BTW I was just reading up on ‘liquid democracy’, with transitive proxy voting, which seems like a more dynamic version of such delegate structures, perhaps it carries less risks (though at first look at least sound succeptible to secrecy worries below). Apparently certain swedish ‘Demoex’ party is experimenting with it, though the wiki page on it doesn’t same much, in contrast to ‘proxy voting’ page…

    Regarding corruption, certainly your whistle-blower system sounds interesting, I’ll have to give it some though.

    A partially related worry – and this is what also worries me in context of e-voting and voting by mail (whatever the proper english term for this practice is)- presuming a fairly open society where civil rights are generally not particularly endangered, it poses little troubles. But presume there is a danger of say local strongmen willing to try and force people to vote this or that way by monitoring to the extent system allows if they voted the way they wanted, or secret services doing similar, absolute secrecy of the votes and transparency of the counting – in it being observed by both all contenders and open to NGO participation – is the last line of defense. Openly voting in the circle excludes this possibility, and if calling out a delegate about its corruption demands a whistle-blower openly calling it out, the person is putting him or herself in danger.

  8. oh, to clarify: in the ‘ignore deadlocked circles’ variant – I think the result would be that only the ‘purest’ circles would end up being represented on all sides of the issue, so probably precisely those least open to compromise.

    and, I always found discussions about experiments in radical democracy very interesting, so perhaps we can exchange a few more posts :)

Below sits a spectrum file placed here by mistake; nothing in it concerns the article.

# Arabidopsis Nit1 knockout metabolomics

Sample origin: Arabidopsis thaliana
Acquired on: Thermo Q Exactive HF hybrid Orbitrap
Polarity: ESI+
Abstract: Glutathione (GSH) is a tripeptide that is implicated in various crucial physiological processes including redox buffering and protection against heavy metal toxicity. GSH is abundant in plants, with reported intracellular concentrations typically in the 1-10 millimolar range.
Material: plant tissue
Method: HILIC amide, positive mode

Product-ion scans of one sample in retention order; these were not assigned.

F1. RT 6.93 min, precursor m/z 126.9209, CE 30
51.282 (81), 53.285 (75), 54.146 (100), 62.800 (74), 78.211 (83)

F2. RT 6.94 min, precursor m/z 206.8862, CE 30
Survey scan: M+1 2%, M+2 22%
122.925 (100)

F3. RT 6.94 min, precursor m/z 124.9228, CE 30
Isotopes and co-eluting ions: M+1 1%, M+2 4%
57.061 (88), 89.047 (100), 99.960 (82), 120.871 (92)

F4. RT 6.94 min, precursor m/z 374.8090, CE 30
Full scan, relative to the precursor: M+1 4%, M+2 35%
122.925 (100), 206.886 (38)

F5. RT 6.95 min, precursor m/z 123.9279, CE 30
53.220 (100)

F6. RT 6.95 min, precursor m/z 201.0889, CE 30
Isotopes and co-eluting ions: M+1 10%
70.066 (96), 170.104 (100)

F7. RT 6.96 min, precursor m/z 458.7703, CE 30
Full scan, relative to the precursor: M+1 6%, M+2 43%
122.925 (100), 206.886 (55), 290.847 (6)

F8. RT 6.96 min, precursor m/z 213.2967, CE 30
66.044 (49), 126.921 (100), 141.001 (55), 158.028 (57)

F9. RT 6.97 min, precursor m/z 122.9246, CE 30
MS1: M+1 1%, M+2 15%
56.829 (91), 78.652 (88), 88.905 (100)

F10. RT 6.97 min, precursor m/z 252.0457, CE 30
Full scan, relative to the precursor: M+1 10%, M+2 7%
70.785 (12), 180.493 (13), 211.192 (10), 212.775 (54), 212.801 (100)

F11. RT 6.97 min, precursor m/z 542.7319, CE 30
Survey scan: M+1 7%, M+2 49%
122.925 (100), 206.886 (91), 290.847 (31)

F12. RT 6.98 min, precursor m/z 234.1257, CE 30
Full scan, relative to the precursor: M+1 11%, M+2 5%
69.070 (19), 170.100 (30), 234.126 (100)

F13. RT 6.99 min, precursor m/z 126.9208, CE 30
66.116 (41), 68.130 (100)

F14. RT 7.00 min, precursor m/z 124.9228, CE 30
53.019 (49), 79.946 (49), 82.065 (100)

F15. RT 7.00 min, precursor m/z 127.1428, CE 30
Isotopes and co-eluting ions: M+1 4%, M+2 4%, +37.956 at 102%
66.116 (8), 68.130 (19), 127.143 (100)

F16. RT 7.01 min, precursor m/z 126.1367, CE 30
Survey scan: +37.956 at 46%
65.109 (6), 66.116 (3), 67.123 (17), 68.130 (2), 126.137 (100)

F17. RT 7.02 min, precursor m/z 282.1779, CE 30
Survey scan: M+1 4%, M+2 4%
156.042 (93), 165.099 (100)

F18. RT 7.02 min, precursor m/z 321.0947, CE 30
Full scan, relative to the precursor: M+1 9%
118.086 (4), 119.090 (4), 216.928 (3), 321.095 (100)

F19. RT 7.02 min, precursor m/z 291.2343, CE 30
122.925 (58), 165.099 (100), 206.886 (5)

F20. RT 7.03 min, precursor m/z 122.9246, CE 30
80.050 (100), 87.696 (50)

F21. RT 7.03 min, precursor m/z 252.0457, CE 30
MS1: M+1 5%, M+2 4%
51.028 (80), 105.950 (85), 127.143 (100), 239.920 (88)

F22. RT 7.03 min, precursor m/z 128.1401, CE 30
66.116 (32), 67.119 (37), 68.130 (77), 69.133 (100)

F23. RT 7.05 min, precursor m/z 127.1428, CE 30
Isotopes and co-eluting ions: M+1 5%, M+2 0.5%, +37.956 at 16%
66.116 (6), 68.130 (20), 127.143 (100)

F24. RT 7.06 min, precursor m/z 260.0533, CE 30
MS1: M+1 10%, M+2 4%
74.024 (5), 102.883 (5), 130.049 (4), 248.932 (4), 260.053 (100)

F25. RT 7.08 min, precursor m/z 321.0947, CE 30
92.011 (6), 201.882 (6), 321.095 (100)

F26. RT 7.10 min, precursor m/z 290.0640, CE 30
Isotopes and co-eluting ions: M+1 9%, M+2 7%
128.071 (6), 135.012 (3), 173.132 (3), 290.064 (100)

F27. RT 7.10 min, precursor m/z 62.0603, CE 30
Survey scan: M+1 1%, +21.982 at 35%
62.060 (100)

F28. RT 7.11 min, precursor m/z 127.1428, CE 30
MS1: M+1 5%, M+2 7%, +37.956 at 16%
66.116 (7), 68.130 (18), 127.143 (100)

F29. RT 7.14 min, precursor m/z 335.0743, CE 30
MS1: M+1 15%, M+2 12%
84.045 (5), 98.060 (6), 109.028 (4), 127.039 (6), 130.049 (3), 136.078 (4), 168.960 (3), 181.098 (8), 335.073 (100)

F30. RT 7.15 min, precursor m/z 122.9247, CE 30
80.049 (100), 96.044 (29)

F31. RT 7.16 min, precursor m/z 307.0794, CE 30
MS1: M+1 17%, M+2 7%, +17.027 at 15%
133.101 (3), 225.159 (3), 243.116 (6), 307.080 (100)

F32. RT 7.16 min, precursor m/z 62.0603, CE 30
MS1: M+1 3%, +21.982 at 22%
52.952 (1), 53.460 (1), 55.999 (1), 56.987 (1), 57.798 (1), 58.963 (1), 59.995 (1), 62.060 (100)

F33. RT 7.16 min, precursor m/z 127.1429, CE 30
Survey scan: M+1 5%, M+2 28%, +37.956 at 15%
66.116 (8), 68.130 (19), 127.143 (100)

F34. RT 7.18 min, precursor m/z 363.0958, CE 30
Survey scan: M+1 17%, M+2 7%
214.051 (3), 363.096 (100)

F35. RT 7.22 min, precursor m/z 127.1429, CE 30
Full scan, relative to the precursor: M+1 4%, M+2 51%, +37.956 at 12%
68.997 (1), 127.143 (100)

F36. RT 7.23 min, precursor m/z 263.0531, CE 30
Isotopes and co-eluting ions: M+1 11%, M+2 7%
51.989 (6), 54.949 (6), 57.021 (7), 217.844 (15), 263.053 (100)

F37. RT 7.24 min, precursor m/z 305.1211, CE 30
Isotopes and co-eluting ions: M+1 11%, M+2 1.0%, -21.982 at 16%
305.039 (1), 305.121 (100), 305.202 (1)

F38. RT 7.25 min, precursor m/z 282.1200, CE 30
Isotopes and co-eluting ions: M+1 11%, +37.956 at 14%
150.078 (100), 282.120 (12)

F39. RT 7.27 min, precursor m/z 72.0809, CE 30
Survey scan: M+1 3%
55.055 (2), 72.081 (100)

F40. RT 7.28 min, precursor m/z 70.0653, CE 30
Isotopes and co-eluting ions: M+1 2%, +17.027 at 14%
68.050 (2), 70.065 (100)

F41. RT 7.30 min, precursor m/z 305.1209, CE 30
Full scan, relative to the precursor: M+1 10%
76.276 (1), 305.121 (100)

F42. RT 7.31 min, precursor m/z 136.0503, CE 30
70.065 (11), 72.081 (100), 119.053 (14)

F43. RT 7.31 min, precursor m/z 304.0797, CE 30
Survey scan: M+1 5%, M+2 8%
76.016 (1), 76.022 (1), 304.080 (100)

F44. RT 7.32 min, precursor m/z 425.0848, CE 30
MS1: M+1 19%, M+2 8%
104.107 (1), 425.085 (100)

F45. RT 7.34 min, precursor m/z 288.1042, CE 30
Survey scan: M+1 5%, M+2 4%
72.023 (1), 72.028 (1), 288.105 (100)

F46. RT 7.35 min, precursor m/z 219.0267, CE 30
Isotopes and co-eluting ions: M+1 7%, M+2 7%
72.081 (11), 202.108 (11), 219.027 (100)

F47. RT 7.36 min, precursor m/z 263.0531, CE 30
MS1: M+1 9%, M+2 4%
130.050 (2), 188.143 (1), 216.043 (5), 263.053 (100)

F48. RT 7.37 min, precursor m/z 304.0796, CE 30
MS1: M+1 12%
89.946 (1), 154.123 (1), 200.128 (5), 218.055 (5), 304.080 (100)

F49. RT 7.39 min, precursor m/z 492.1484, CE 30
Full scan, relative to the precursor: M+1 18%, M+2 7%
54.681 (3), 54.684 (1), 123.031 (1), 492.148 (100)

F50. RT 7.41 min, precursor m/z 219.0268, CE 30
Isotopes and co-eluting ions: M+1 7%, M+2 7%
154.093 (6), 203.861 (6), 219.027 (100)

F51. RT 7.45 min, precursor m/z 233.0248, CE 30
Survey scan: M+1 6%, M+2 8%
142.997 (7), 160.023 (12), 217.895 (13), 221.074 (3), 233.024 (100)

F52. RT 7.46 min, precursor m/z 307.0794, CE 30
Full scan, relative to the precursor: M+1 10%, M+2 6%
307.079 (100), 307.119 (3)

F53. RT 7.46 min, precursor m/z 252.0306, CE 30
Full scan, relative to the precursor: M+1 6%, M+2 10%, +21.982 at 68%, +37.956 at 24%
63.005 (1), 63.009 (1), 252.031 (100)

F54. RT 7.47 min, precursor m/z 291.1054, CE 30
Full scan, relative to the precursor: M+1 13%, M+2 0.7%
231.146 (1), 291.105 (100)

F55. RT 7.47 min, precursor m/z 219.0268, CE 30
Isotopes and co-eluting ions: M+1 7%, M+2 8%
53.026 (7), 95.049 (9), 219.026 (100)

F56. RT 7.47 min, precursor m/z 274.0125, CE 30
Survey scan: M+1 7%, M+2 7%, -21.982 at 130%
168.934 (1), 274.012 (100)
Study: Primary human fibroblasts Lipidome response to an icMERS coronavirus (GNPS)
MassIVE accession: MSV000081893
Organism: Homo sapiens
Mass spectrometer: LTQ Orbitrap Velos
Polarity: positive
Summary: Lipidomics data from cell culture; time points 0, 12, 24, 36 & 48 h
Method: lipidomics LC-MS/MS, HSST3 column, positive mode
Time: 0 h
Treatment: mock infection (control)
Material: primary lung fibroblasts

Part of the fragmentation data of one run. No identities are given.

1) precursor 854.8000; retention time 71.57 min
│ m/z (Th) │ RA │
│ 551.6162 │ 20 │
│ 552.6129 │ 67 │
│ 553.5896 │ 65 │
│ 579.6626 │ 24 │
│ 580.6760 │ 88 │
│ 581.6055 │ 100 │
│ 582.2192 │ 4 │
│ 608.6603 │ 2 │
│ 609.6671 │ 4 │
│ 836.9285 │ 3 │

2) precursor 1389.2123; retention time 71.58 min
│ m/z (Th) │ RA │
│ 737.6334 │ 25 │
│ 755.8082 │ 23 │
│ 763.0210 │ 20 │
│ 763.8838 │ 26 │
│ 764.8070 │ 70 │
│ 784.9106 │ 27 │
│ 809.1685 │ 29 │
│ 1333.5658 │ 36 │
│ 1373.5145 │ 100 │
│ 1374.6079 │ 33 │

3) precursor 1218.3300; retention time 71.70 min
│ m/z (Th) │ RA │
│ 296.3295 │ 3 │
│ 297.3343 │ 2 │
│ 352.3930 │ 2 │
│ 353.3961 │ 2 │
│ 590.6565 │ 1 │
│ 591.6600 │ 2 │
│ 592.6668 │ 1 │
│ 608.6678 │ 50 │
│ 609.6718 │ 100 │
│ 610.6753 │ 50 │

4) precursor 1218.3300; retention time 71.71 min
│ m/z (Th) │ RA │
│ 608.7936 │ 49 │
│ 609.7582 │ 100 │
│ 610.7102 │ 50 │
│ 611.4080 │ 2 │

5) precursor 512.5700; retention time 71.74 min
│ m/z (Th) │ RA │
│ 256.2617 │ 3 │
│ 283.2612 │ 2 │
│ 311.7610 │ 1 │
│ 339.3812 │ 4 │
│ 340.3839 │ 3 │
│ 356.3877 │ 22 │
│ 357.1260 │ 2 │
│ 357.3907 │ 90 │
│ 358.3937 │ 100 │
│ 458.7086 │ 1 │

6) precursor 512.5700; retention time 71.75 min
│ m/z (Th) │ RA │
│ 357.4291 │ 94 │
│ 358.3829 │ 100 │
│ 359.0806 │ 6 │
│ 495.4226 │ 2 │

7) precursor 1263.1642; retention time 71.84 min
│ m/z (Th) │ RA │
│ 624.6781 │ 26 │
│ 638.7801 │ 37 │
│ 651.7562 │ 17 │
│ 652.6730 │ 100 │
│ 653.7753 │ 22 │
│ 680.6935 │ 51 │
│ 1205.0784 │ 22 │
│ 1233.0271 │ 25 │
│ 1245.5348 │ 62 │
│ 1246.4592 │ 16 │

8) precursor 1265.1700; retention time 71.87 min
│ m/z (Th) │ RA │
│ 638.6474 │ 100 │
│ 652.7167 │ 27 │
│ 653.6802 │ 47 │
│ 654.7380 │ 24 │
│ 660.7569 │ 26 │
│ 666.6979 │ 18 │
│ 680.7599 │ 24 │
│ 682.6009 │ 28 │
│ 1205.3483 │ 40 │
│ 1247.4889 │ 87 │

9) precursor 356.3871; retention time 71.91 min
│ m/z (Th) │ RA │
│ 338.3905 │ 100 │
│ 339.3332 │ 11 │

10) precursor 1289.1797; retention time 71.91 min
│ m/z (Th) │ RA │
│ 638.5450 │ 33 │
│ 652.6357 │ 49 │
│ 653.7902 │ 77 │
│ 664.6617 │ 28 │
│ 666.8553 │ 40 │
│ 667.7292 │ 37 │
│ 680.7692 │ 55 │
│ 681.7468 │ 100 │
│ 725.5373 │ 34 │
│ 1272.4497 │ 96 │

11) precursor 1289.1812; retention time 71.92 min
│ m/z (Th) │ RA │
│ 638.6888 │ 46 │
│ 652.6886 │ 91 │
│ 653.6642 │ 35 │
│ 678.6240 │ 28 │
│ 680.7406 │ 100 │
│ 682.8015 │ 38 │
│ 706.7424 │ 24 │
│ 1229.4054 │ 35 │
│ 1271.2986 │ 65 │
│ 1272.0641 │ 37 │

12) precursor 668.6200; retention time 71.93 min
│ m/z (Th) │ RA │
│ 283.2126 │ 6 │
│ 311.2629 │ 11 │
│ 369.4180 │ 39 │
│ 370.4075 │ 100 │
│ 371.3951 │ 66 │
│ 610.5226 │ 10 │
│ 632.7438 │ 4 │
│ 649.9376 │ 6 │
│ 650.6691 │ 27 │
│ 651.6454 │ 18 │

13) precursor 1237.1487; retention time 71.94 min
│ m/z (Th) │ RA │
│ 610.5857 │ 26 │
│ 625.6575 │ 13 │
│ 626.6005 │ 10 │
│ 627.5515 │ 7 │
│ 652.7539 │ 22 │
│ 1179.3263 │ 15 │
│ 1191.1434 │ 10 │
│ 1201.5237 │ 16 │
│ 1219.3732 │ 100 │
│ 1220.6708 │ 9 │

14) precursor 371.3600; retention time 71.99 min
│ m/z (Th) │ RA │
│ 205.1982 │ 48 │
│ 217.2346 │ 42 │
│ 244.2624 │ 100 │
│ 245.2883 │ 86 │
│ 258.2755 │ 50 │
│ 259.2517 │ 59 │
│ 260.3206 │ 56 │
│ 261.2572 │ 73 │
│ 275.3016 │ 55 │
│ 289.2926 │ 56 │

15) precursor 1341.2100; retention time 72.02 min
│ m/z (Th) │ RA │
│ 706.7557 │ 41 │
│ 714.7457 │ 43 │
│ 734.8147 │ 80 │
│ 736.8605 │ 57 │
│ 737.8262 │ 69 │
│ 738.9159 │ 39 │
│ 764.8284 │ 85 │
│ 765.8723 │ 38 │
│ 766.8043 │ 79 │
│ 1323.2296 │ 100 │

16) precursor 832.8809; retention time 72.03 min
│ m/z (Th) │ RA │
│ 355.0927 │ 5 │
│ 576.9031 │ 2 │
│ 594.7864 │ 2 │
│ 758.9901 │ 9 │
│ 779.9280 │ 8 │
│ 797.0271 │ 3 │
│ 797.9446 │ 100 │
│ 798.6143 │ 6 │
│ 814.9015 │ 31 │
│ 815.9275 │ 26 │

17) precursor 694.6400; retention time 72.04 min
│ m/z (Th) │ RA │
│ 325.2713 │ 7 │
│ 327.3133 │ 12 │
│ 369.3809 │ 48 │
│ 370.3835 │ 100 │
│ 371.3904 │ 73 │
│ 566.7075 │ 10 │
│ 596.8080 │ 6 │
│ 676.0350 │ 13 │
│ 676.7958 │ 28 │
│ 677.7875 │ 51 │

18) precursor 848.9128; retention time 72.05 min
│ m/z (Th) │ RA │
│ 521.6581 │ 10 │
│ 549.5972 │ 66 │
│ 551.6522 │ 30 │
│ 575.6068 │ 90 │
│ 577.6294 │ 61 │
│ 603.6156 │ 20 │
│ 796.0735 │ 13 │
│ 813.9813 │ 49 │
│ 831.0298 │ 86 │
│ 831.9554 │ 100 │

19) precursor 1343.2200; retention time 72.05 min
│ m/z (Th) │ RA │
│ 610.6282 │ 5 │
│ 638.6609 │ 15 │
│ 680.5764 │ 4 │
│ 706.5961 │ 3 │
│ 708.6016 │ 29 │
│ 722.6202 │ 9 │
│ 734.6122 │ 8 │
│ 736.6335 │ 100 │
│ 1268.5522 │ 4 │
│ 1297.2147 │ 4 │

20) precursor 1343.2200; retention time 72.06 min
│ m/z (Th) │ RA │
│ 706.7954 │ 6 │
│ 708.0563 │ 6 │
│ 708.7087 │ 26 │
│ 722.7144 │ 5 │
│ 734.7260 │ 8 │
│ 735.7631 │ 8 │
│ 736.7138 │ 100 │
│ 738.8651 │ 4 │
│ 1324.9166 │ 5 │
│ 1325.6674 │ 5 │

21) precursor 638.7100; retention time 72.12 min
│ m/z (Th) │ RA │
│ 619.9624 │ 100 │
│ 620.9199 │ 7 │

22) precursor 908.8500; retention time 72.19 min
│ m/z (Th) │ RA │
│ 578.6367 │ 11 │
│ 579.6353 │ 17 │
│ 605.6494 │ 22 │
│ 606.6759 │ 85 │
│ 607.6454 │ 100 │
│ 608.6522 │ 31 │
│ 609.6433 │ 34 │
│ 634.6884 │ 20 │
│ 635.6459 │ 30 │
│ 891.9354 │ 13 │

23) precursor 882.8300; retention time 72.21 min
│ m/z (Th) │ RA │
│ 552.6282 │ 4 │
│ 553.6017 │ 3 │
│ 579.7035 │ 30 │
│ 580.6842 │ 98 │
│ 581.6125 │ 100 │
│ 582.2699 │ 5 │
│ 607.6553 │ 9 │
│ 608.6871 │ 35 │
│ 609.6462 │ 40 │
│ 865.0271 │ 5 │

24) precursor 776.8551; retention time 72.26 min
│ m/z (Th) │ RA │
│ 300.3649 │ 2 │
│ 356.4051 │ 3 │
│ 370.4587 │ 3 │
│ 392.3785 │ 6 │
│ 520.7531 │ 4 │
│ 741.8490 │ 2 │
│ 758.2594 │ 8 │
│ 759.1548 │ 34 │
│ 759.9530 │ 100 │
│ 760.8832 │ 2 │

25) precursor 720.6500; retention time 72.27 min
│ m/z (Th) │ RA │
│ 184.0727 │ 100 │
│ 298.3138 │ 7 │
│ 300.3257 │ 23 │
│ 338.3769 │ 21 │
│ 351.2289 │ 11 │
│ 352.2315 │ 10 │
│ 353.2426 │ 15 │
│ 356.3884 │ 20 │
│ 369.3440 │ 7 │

9. Luke, I really think you should read the book Boomeritis from Ken Wilber. It may give you some food for thought on this topic.

  10. This idea reminds me of one of Yudkowski’s mottos: disagreement is not rational. This is not to say that it is always irrational to disagree; it is to say, if there is still a disagreement concerning a matter of fact after an open and honest discussion, then some party is necessarily being irrational. (It may not be you though!)

    This helps to indicate that sociocracy might be good in an in-principle way, at least. However, it also seems to indicate that a fundamental psychological shift would be needed. It is interesting to envision a world in which that shift has occurred: examination of the facts becomes far more central (because you are *not* entitled to your own opinion).

    Unfortunately, there is still room for “true disagreement” among people with different goals. They may agree on the facts and still wish to take different actions. This might be the best way to characterize the abortion debate, for example. Some way of handling this seems necessary.

    This is where the extensive literature on the game-theoretic problems with voting becomes interesting. This is something I have not dove into myself. The problem is that simple votes are not guaranteed to reflect the best action given the sum of the utility functions of the voters; there are ways to game the system. This means to me that direct democracy is not perfect even in principle. So, something better would be interesting.

  11. It is my passion to bring online Direct Democracy to a new Word Governance. I have just been reminded about how widespread the interest is around the world while watching the news about the Greek economic crises.
    I can not see how corruption could survive in this environment. There is no politicians needed here. Only passionate experts of the/each issue at hand. Separately. Each circle in the hierarchy is not larger than 12 people. It will be a moderator but every one has to select a person who will represent the outcome to the next higher level. All debate is consent based and every one encouraged to be actively involved.

    In today’s democracy we have politicians who can persuade, but are they expert in all issues they are faced with during they term of office? I think not. Issues are getting more and more frequent now-day’s. It is comforting to see advances toward this logic – President Barack signed a deal to overhoul the U.S. patent system that Peer-to-Patent allows members of the public to..

    Luke, You have the very TOOL in your hand to create. Not only the game you are planning, but the very system of online Direct Democracy administration, running debates/circles store and recall outcomes of this issue based governance. Sociocracy was developed in a time when we where still lacking the Internet, hence the slow adoption of the idea due to time consuming manual system admin. Your game and future online system (which should grow out of the game) will change that.

    Good luck and see you in cloud circles. Ozista